A reassessment of the tank battle between 4th Armoured Brigade and Panzerregiment 5 during Operation Crusader in North Africa on 19 November 1941
Operation Crusader took place in the wide context of an integrated, multi-service theatre-level offensive operation in the Western Desert and the Mediterranean from October 1941 through to January 1942. Seen through this lens, Operation Crusader was simply the Army and the Royal Air Force component of a multi-service theatre-level offensive conducted by Allied forces. The operation ended with an almost complete defeat of the Axis troops, the lifting of the seven-month siege of Tobruk and the retreat of the surviving Axis forces to a position on the border of the colonial provinces of Tripolitania and Cyrenaica, in central Libya.
Operation Crusader was the first army-level offensive undertaken by the Allied forces in World War II, lasting from 17 November 1941 to 15 January 1942.355 The aim of Operation Crusader was to trigger a large-scale tank battle with Axis tank forces outside the besieged desert port of Tobruk in Libya, to destroy the Axis armoured forces, and to pave the way to lift the siege of Tobruk, which had been conducted by the Axis forces since April 1941. Operation Crusader was the first step in a set of three operations expected to lead to the clearing of the North African coast from Axis forces and subsequently allow an invasion of Sicily in 1942. The battle was the largest tank offensive conducted by Allied forces in either World War I or World War II until the second Battle of El Alamein in late October 1942. It was characterised by a number of tank battles between the Axis forces under the command of General der Panzertruppen Erwin Rommel and Allied infantry and armoured forces under Lieutenant-General Alan Cunningham and then Lieutenant-General Neil Ritchie, who fought under the overall direction of General Claude Auchinleck, the Commander-in-Chief Middle East. 356 357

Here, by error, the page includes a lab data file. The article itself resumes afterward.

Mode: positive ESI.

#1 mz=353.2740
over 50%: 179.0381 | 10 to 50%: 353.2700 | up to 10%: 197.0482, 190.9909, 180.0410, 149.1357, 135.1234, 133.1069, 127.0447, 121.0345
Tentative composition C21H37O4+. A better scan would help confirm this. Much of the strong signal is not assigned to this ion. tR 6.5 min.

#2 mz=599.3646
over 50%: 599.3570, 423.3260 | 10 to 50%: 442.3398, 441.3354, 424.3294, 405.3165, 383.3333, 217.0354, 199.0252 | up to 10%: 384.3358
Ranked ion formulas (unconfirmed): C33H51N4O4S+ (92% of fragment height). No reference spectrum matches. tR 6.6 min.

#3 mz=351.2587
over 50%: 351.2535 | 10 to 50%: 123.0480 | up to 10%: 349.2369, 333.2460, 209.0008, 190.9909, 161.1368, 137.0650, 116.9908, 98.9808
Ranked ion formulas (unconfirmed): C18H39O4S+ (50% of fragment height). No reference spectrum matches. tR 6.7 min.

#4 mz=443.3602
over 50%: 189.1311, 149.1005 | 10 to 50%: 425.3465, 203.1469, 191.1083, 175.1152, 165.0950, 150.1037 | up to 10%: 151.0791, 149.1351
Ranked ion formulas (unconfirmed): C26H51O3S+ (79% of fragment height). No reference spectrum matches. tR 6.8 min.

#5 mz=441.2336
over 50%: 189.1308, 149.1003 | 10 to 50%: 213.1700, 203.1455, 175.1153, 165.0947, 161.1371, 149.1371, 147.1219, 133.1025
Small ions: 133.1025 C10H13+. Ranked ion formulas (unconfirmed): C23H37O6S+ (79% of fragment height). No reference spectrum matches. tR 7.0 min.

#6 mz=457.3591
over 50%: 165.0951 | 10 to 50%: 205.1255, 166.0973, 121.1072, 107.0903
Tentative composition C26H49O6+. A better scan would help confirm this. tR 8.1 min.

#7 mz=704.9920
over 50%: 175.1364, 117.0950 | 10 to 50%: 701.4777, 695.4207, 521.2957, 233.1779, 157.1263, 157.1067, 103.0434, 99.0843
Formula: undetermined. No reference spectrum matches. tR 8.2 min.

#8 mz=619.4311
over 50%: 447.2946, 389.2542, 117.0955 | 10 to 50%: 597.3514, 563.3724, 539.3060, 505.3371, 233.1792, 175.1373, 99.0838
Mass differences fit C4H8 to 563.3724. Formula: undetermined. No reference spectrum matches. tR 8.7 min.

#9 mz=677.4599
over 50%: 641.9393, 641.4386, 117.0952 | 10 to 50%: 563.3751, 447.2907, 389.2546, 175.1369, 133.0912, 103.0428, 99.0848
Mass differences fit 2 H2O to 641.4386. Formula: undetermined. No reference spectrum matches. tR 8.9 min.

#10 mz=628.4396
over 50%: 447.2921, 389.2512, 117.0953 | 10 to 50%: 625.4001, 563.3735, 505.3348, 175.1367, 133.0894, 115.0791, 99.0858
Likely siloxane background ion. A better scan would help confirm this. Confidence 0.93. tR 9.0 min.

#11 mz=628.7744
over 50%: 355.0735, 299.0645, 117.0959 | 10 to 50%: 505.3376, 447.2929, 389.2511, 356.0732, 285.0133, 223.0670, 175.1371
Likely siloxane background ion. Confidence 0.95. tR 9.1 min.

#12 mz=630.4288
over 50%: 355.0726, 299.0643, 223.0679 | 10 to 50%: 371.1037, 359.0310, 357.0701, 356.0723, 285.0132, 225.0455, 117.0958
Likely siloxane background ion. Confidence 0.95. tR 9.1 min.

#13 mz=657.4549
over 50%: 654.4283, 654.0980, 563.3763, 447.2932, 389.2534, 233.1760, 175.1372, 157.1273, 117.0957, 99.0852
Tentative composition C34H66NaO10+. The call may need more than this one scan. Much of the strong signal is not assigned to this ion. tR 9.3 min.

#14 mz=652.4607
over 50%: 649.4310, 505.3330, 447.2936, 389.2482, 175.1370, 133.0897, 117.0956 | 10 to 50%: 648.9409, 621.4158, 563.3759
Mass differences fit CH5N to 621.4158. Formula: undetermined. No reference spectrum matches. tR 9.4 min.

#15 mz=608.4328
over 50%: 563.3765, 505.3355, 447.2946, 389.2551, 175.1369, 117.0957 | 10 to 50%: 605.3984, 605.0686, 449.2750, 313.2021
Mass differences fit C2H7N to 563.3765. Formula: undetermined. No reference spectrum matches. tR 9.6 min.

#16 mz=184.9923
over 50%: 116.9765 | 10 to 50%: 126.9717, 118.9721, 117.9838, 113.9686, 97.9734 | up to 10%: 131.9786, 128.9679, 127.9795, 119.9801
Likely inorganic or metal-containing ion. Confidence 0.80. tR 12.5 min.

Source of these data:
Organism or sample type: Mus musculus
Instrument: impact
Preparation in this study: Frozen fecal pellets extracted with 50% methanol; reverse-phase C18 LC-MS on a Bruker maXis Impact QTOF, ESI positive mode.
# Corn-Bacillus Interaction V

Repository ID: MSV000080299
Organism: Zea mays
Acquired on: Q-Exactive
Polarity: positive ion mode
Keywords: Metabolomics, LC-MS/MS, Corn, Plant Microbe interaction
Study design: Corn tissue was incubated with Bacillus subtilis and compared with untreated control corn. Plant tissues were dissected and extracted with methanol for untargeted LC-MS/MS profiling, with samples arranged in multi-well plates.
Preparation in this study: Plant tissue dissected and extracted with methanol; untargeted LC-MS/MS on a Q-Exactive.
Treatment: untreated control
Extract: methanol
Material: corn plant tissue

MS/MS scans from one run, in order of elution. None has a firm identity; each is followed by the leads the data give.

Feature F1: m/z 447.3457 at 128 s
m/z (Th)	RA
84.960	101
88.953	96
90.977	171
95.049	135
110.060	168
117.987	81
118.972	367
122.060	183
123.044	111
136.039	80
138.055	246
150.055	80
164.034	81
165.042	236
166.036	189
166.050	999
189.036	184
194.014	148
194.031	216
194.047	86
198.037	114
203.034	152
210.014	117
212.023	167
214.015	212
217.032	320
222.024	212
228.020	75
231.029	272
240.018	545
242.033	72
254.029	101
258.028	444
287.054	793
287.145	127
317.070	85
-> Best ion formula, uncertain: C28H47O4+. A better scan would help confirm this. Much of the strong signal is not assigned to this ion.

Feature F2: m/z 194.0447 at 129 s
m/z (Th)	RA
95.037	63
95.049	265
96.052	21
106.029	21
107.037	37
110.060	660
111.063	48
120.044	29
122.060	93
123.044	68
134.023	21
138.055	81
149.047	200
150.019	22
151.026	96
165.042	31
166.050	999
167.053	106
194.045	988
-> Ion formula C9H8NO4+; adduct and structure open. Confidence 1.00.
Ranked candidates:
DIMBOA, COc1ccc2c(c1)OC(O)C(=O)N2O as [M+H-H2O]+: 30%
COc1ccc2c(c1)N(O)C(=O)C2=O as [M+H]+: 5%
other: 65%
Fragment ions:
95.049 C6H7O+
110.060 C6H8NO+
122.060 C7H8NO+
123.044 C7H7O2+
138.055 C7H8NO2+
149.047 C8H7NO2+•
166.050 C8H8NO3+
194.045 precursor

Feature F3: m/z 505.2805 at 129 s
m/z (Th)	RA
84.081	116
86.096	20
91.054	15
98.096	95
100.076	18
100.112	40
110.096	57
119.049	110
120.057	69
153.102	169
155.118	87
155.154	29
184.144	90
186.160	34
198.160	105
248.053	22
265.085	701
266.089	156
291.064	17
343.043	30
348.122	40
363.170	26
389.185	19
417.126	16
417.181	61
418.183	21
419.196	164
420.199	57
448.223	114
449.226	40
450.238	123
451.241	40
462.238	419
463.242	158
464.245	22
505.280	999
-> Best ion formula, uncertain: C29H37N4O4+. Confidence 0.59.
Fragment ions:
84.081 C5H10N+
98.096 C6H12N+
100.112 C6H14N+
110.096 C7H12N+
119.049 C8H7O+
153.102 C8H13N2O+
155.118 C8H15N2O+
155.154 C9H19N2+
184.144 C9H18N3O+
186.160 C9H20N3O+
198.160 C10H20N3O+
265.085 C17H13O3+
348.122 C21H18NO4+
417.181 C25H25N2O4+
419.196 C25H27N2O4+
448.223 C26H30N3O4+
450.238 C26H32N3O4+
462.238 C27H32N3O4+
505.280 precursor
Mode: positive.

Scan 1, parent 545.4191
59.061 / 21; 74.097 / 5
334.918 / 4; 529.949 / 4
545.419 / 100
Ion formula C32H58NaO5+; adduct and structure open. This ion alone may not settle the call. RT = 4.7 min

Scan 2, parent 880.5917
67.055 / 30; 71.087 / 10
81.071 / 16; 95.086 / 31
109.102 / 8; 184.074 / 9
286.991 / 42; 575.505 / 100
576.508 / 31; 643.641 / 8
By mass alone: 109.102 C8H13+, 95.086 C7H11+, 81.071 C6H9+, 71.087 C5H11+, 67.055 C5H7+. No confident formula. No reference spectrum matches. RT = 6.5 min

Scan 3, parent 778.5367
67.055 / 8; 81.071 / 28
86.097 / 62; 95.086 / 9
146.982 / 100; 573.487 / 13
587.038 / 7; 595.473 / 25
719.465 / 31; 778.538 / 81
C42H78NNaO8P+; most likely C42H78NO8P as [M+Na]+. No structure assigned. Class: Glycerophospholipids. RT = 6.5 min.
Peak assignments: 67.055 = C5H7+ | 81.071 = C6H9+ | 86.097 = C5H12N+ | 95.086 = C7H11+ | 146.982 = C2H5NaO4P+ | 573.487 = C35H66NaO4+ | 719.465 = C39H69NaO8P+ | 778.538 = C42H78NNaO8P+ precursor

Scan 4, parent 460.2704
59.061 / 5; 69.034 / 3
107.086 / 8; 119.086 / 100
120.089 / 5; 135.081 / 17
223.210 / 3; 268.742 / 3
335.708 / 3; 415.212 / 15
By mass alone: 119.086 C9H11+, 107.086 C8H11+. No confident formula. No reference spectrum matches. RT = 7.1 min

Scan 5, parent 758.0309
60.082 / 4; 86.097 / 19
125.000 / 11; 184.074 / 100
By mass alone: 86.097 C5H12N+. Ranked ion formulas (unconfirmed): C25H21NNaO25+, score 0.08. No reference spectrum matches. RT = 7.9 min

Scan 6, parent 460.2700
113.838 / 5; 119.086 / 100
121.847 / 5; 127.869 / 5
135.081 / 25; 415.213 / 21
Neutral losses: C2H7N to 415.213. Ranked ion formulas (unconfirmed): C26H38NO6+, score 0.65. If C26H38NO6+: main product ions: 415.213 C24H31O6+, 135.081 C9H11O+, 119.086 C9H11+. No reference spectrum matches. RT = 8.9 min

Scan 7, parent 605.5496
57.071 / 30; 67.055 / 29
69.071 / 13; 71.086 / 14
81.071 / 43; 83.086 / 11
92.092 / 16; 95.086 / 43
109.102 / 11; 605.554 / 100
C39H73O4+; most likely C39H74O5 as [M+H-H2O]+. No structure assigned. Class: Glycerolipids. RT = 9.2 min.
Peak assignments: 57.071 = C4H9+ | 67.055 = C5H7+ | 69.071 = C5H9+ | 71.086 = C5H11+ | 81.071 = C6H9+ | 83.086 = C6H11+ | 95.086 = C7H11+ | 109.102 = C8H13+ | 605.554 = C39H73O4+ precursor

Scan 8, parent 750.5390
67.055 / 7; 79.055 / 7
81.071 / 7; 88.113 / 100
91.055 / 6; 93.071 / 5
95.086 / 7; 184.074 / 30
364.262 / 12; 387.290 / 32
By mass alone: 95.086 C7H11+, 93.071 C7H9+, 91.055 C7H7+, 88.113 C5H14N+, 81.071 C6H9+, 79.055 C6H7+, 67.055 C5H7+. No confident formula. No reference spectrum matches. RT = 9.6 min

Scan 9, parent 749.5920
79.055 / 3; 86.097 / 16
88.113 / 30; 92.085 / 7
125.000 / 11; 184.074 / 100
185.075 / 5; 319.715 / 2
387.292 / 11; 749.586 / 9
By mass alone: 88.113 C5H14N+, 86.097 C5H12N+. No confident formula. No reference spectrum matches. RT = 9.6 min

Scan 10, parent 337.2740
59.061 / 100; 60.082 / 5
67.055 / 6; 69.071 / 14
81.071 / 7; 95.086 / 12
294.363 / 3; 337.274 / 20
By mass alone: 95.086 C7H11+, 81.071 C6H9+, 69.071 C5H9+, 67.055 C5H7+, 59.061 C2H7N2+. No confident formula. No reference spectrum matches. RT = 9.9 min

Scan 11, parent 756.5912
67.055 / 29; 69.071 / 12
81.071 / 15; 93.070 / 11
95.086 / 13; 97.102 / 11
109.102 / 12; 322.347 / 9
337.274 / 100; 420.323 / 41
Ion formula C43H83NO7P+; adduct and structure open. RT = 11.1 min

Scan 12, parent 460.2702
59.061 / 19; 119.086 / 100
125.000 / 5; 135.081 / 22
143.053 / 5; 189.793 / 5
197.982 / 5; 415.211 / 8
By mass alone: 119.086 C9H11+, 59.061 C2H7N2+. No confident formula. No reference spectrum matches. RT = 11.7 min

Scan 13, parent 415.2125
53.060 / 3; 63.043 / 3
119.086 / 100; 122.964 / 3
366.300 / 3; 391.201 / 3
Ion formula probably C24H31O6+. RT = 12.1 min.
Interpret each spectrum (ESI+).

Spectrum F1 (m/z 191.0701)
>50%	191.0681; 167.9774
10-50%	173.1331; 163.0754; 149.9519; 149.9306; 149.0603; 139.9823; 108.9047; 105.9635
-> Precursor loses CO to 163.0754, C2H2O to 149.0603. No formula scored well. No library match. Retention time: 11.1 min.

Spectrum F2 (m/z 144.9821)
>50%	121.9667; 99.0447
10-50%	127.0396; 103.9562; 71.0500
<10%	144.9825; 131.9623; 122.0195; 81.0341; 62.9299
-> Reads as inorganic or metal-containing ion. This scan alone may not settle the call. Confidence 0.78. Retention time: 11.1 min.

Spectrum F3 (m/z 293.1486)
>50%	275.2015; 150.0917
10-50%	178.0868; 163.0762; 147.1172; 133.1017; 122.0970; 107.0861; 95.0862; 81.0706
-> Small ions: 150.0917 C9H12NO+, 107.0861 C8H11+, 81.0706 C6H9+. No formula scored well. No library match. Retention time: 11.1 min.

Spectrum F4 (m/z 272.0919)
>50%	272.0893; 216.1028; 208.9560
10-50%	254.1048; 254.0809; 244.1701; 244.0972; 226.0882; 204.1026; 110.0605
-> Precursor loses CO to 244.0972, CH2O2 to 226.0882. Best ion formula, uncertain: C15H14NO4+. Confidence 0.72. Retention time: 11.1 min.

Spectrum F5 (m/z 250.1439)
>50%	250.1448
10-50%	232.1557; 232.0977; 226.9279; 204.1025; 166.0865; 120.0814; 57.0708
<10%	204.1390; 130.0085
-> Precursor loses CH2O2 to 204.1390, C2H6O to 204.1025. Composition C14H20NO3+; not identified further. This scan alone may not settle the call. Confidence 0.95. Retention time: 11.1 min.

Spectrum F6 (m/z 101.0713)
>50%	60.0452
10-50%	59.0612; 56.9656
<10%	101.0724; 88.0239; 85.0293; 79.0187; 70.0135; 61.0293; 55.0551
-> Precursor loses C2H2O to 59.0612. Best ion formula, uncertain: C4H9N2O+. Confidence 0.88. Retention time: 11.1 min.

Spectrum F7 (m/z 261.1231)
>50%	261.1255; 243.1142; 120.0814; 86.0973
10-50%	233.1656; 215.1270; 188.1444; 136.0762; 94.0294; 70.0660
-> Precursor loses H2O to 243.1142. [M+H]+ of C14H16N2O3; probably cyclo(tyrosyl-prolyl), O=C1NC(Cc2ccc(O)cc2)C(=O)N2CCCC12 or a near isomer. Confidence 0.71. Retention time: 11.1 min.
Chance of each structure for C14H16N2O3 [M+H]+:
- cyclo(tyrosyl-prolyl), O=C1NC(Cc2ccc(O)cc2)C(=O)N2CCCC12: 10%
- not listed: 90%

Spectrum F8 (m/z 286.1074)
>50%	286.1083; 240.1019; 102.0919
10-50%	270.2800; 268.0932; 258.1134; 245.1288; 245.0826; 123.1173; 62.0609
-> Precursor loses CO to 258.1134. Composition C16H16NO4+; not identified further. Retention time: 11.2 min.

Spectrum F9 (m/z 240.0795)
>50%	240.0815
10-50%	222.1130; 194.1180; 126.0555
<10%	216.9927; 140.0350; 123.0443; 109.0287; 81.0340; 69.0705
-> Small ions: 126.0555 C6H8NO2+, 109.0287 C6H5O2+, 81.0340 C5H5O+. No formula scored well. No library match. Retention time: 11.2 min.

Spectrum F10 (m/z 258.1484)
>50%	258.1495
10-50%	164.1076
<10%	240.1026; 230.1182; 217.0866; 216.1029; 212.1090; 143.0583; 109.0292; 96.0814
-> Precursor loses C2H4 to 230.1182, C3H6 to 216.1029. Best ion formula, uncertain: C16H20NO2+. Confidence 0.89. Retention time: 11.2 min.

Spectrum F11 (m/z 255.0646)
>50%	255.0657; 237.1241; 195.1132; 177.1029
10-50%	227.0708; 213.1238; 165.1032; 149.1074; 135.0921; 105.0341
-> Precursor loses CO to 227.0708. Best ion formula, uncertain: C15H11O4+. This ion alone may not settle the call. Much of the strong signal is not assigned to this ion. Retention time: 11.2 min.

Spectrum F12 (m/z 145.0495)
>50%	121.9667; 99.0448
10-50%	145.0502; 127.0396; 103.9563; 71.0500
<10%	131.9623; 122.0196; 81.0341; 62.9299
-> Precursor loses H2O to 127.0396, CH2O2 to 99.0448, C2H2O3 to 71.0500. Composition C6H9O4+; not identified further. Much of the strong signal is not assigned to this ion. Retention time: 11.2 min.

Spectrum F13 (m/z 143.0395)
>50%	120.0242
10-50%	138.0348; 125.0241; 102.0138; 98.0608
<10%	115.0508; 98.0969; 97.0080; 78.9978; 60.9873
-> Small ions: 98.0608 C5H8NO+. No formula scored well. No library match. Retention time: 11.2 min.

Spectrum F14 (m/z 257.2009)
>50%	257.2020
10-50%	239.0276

The conduct of the battle showed weaknesses in the doctrine of British armoured forces, but it ultimately ended in a victory for the Allied forces. This article analyses the first clash of British and German tanks during Operation Crusader and provides a new perspective on the performance of an experienced British cruiser tank regiment, which calls into question the overall assessment of how British armour performed during the battle. The re-assessment provided in this article is in particular related to the performance of both sides in the battle and the performance of both sides against their tactical objectives on the day, as well as the comparative losses in tanks. The article covers the first engagement of British 4th Armoured Brigade with German armour during the opening stage of Operation Crusader between 17 and 20 November in which it managed to thwart a German counterattack. Utilising primary documents, such as war diaries, messages and reports, this article provides a new perspective on the established view of the battle that also affects our view of the performance of British armoured units at regimental level during this period of the Desert War.
The article presents a reassessment of comparative tank combat performance in the early phase of Operation Crusader by analysing the first engagement between Allied and German armour with a view to correcting misconceptions that have until now clouded the historical record, such as the one expressed in General Auchinleck’s despatch on the period, “But our tanks and anti-tank guns were no match for the German, although they were fought with great gallantry:”.358 It also considers hitherto unused primary evidence to shed new light on the losses in tanks suffered by both sides during the battle, and considers how the opposing forces performed in the context of their operational